Entitled ‘The Role of Performance Analysis in the Development of the College Game and Athlete’, the discussion featured a number of North America’s top college coaches and analysts including Anson Dorrance (UNC), Mike Jacobs (Evansville), Alan Kirkup (Florida), Marlon LeBlanc (WVU) and Jason Sisneros (UNC).
Giving insights into the ways in which they use performance analysis with their respective colleges, the coaches spoke about how data can be used to inform team strategy, support recruitment and aid player development.
For coaches at college level, Performance Analysis is an integral part of the player development process. With young players at a formative stage of their careers, making contextualised data accessible to them can be crucial in terms of sharing an understanding of their development and maximising their future chances of success.
Speaking about how performance analysis is used at UNC, Head Coach Anson Dorrance, winner of 21 NSCAA Division I Championships, said, “Jason [Sisneros] came in and took over our match analysis and I really liked what he did with it. What he did was to make it serviceable for the players[…]Data collection for us is a service to the players in training where we use it as a player development tool.”
Using historical analysis to understand critical moments in player lifecycles, it is possible to build better developmental models for the future. By engaging players with objective information, coaches can improve performance at an individual level and build towards a wider team vision.
Alan Kirkup, Assistant Coach at University of Florida, gave an example of how this works in practice, saying, “Each player is interested in talking about the demands for each position. We have a book we give our before the start of each season with a job description for each position.
“We also set goals. For example, pass completion goals, how many balls the fullbacks get into the box[…]All that’s done in pre-season so the players have targets and goals to meet during the season.”
The coaches also spoke about how access to detailed performance information helps them to identify the strengths and weaknesses of their teams and adapt their strategies around the insights that are provided through contextualised data.
As Kirkup said, “[Last season] we felt that we didn’t score enough goals and we were a style over substance team. So we sent all our information over to Prozone and[…]we did a much better job when we looked at the stats that Prozone sent us.”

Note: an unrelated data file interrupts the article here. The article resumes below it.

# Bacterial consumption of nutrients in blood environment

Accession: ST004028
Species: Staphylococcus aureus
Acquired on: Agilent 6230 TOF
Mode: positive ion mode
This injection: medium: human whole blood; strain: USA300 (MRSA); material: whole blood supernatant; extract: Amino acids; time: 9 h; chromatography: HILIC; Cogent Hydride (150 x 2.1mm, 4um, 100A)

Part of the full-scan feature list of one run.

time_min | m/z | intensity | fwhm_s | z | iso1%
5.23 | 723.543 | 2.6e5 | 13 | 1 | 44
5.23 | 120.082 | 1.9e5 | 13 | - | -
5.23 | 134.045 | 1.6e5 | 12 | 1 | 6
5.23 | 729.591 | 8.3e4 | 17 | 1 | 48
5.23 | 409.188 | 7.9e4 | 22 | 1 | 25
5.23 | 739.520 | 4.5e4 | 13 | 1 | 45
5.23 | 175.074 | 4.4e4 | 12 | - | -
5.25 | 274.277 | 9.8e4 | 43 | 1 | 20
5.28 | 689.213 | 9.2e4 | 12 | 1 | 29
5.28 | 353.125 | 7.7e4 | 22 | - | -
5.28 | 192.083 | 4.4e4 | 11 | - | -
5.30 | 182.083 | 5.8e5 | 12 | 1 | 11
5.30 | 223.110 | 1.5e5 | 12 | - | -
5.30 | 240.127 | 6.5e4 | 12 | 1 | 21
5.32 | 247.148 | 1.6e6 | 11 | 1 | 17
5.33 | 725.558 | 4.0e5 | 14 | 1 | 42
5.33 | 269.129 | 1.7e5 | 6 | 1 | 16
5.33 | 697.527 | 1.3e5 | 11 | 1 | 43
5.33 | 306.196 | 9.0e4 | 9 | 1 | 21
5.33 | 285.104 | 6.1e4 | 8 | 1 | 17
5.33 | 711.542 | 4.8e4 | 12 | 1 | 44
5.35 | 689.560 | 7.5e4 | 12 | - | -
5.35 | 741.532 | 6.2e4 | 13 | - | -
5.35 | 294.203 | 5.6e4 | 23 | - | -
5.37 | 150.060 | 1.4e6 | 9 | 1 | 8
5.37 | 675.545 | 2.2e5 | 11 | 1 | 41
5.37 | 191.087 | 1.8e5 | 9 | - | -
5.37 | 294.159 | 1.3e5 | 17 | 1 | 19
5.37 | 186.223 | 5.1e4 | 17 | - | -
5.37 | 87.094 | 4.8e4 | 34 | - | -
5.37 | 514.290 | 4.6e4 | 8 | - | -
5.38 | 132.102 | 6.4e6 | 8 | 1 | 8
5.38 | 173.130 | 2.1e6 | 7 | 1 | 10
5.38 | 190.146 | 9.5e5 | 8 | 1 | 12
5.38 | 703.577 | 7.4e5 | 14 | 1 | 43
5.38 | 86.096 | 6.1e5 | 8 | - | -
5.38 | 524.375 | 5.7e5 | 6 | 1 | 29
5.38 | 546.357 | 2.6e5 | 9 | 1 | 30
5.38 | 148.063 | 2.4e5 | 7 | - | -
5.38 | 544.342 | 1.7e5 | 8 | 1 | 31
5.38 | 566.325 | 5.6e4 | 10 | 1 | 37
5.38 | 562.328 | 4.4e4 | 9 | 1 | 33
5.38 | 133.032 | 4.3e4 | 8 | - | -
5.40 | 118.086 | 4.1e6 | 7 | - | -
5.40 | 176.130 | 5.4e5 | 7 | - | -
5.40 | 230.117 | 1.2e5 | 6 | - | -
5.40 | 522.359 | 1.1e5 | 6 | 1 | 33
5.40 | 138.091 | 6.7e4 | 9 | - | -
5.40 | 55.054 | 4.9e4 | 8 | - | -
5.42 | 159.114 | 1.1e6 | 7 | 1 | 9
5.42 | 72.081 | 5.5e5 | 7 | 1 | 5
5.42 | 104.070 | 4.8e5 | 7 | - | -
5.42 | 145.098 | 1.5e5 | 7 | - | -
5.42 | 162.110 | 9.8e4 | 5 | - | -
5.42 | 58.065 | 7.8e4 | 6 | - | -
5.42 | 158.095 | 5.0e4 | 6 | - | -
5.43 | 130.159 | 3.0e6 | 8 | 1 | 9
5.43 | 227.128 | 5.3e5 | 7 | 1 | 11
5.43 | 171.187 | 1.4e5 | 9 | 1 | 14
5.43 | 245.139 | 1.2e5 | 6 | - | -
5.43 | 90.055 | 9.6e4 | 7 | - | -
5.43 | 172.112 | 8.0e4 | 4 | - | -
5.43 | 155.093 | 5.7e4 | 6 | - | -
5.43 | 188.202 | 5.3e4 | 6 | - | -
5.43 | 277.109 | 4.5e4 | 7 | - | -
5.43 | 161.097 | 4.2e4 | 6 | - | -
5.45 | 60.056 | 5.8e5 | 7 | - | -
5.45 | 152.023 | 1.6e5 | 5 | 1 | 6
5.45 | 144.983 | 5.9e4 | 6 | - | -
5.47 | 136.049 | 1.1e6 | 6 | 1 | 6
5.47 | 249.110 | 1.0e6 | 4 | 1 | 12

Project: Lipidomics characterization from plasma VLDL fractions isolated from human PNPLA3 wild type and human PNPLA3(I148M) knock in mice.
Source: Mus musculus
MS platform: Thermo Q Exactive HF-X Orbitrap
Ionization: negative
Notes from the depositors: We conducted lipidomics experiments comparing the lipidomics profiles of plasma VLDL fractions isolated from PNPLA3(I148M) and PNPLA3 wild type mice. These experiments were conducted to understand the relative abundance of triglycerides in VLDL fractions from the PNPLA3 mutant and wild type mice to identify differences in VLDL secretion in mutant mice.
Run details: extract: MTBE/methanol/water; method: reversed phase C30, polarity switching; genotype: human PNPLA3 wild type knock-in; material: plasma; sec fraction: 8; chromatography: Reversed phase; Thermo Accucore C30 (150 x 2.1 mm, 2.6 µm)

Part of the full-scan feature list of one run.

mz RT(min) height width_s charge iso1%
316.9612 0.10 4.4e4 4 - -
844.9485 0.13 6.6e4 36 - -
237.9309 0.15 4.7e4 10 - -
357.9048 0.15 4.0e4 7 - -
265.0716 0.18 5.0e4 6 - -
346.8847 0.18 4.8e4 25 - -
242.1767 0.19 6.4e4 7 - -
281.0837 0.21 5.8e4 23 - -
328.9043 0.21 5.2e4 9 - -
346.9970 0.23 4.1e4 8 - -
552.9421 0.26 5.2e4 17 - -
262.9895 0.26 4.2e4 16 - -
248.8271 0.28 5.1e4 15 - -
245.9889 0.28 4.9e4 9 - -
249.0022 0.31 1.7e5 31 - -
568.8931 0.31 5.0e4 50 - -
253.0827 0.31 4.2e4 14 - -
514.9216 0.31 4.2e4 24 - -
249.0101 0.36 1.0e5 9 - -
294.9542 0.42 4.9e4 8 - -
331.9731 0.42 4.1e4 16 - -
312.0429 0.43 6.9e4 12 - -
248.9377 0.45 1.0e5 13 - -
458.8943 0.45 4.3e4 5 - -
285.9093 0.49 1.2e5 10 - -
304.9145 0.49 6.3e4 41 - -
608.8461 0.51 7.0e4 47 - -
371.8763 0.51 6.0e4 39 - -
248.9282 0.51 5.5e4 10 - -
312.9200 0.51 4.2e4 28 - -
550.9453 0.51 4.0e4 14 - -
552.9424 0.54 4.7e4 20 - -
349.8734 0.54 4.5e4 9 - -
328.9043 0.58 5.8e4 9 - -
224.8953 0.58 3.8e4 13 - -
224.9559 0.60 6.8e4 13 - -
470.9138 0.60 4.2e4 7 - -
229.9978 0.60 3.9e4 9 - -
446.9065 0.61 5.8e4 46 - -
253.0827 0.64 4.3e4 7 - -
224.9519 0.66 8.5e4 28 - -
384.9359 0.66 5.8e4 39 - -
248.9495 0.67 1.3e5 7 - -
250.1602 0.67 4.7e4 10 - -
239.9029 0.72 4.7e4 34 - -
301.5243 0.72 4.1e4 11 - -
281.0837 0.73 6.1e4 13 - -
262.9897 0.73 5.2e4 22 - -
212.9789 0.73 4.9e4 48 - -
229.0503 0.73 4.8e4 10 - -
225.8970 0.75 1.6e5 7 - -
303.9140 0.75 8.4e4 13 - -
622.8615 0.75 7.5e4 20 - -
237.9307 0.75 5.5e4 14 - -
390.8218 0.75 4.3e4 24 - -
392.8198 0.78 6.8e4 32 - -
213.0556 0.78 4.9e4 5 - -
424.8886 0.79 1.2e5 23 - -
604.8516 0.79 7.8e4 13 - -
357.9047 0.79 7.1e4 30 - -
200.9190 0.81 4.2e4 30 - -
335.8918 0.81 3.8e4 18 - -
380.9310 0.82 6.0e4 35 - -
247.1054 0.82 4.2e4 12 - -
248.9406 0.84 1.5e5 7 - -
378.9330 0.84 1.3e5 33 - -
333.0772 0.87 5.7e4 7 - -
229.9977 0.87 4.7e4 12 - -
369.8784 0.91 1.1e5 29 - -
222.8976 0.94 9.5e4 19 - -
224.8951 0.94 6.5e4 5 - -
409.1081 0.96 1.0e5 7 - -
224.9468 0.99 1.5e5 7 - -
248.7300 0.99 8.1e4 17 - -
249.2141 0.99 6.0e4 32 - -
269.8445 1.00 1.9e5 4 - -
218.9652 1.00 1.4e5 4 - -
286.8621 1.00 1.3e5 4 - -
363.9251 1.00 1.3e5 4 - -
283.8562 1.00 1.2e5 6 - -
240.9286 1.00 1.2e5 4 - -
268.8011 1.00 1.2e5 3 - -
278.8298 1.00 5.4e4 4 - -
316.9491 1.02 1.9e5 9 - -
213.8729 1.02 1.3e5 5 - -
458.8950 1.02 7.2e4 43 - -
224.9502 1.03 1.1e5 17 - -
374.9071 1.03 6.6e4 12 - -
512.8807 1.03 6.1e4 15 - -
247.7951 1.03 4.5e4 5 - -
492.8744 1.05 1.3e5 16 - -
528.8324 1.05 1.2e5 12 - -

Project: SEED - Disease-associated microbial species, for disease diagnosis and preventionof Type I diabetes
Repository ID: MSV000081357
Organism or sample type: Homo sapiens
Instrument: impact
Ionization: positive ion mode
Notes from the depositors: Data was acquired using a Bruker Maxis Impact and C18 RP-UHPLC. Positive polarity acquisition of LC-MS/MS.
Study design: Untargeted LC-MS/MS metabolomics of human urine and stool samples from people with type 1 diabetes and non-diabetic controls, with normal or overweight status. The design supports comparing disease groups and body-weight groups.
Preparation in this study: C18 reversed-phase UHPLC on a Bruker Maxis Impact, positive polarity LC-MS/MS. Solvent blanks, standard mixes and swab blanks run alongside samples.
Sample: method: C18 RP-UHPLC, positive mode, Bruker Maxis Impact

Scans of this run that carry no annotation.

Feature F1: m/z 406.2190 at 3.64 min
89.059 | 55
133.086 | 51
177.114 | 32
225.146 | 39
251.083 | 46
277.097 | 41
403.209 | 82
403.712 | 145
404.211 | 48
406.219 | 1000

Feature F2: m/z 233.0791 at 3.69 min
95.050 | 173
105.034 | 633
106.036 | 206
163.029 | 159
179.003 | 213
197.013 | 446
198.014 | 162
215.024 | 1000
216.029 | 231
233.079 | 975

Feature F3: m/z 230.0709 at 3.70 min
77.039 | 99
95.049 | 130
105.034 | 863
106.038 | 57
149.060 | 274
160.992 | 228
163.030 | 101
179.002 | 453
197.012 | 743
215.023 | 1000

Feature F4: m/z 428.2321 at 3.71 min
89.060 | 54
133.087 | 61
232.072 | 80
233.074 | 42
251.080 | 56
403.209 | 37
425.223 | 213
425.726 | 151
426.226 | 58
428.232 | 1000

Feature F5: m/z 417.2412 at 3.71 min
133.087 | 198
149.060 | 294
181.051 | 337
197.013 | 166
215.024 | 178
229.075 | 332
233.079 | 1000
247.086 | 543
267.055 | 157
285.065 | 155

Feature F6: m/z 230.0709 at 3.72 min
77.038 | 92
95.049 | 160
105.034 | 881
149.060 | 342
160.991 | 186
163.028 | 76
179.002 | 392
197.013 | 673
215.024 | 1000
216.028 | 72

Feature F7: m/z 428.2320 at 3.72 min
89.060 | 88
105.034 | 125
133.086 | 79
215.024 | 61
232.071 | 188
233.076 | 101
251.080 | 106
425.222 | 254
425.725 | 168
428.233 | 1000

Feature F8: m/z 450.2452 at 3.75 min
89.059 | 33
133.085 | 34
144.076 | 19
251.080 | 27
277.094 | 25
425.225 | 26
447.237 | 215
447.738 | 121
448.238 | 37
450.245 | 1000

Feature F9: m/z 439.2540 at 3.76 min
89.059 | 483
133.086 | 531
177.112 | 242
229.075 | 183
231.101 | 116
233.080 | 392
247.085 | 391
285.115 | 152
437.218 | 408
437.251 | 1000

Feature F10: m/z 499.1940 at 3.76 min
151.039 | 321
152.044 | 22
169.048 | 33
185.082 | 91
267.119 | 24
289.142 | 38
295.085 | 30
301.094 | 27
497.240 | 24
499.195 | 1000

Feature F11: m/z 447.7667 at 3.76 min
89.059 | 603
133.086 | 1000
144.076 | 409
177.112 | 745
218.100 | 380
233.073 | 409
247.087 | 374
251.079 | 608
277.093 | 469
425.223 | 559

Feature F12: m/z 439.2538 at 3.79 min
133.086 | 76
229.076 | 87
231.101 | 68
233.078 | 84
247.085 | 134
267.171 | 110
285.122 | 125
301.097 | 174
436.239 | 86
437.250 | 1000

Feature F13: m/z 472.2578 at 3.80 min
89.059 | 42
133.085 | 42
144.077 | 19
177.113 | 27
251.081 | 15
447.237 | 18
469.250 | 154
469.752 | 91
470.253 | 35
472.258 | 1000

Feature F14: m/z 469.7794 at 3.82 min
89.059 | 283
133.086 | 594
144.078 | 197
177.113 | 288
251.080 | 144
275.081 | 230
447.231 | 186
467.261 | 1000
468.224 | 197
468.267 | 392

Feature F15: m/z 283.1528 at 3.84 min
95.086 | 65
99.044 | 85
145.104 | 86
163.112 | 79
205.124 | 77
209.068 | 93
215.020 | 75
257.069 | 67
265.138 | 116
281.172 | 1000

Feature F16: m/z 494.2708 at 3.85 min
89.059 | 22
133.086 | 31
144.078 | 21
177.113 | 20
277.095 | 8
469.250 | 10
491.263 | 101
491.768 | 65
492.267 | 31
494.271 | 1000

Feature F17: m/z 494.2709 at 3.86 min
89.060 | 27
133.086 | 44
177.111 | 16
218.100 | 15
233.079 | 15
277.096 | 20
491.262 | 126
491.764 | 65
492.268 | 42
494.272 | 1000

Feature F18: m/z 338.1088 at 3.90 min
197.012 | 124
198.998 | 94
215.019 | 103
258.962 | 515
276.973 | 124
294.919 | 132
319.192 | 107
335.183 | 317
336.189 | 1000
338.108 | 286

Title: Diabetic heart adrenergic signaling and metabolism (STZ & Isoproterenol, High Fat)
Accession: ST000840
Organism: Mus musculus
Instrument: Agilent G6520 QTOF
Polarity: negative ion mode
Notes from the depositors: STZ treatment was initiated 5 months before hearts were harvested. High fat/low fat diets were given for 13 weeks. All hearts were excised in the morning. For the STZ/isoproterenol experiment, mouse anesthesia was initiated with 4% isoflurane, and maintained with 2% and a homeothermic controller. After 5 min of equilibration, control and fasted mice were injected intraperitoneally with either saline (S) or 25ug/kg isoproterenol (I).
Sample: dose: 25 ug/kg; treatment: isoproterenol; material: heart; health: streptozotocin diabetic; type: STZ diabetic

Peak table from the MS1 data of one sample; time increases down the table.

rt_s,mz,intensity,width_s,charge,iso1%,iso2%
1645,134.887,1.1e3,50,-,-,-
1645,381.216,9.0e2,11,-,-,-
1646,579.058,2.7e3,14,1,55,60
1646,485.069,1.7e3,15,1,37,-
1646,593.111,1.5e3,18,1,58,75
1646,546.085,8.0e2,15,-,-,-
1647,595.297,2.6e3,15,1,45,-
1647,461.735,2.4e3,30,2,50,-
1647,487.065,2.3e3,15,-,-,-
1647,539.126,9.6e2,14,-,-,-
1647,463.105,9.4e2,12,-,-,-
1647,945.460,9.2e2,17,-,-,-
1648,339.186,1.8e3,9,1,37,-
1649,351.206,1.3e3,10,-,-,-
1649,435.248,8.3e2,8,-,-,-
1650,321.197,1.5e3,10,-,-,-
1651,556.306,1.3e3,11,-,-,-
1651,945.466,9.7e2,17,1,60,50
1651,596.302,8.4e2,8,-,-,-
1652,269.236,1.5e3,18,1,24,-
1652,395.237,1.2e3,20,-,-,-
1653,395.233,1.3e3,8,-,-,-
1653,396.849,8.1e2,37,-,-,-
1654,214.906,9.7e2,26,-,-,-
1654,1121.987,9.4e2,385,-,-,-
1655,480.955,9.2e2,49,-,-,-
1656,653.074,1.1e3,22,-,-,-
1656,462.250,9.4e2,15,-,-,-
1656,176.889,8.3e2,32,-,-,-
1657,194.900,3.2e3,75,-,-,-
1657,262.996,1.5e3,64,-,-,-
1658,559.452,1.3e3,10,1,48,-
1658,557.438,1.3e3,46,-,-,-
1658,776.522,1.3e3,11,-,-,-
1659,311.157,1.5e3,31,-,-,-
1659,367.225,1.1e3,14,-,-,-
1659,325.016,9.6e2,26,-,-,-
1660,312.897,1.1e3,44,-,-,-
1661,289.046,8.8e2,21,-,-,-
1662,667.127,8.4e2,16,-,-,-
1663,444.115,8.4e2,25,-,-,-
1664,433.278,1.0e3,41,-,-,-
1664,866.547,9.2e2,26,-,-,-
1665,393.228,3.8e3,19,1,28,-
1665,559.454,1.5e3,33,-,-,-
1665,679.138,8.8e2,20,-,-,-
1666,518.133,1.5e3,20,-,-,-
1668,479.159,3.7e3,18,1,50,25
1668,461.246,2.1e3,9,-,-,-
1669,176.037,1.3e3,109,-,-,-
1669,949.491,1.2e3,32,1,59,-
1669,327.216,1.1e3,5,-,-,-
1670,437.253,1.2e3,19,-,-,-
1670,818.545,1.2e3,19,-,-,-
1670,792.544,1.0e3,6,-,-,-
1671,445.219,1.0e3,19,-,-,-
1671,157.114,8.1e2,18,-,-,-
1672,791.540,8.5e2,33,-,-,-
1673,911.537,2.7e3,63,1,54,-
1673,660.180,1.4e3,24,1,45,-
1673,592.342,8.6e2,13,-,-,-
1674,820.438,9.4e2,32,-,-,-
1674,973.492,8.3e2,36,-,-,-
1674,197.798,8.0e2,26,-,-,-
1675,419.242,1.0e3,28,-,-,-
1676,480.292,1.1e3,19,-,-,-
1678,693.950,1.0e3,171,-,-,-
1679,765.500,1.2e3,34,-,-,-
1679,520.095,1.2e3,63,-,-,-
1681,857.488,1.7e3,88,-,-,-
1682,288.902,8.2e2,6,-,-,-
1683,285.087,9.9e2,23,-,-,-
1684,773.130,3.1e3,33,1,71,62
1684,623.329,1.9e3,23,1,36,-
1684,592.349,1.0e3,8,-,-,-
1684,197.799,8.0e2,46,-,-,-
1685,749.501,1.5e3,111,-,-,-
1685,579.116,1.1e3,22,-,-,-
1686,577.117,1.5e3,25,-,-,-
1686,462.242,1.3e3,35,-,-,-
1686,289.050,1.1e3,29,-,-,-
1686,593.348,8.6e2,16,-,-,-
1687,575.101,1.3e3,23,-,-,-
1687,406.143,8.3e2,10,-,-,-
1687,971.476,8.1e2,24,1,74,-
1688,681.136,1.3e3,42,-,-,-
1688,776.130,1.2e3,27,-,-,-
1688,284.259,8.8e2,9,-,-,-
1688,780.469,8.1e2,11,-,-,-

By studying the outputs of their players and similar teams around the world, coaches can see how effectively their team is fulfilling the tactical plans put in place during training.
“In the Champions League or Premier League, the teams that are continually successful are invariably the ones that play the fastest,” said Dorrance. “What was cool about the data [shared with UNC] was the number of touches. That’s our philosophy on the attack. We want to play the game so quickly that it’s going to take the other team out of their comfort zone.”
If the coaching staff are trying to get the team to play in a specific way, Prozone data enables them to see how efficient their players are across a large number of performance variables and identify areas that need improvement or adjustment.
In light of last Thursday’s MLS and NWSL drafts, there was discussion amongst the panellists around how performance analysis can help colleges to more accurately represent the abilities of their players to MLS scouts.
“Something that’s become more prevalent is MLS scouts wanting information on our individual players,” said Marlon LeBlanc, Head Coach of West Virginia University Men. “[…]When they watch a game they also like to see Prozone analysis of the game, and we’re able to provide them with more information on our players.”
Continually enhancing our recruitment consultancy capabilities, clubs at all levels of the game are turning to Prozone help their scouts and coaches to make better informed decisions by supplementing their natural intuition with objective information as part of the talent identification and player recruitment processes.
We’d like to thank all the panellists for taking the time to participate in the roundtable discussion and we look forward to returning to the NSCAA Convention next year.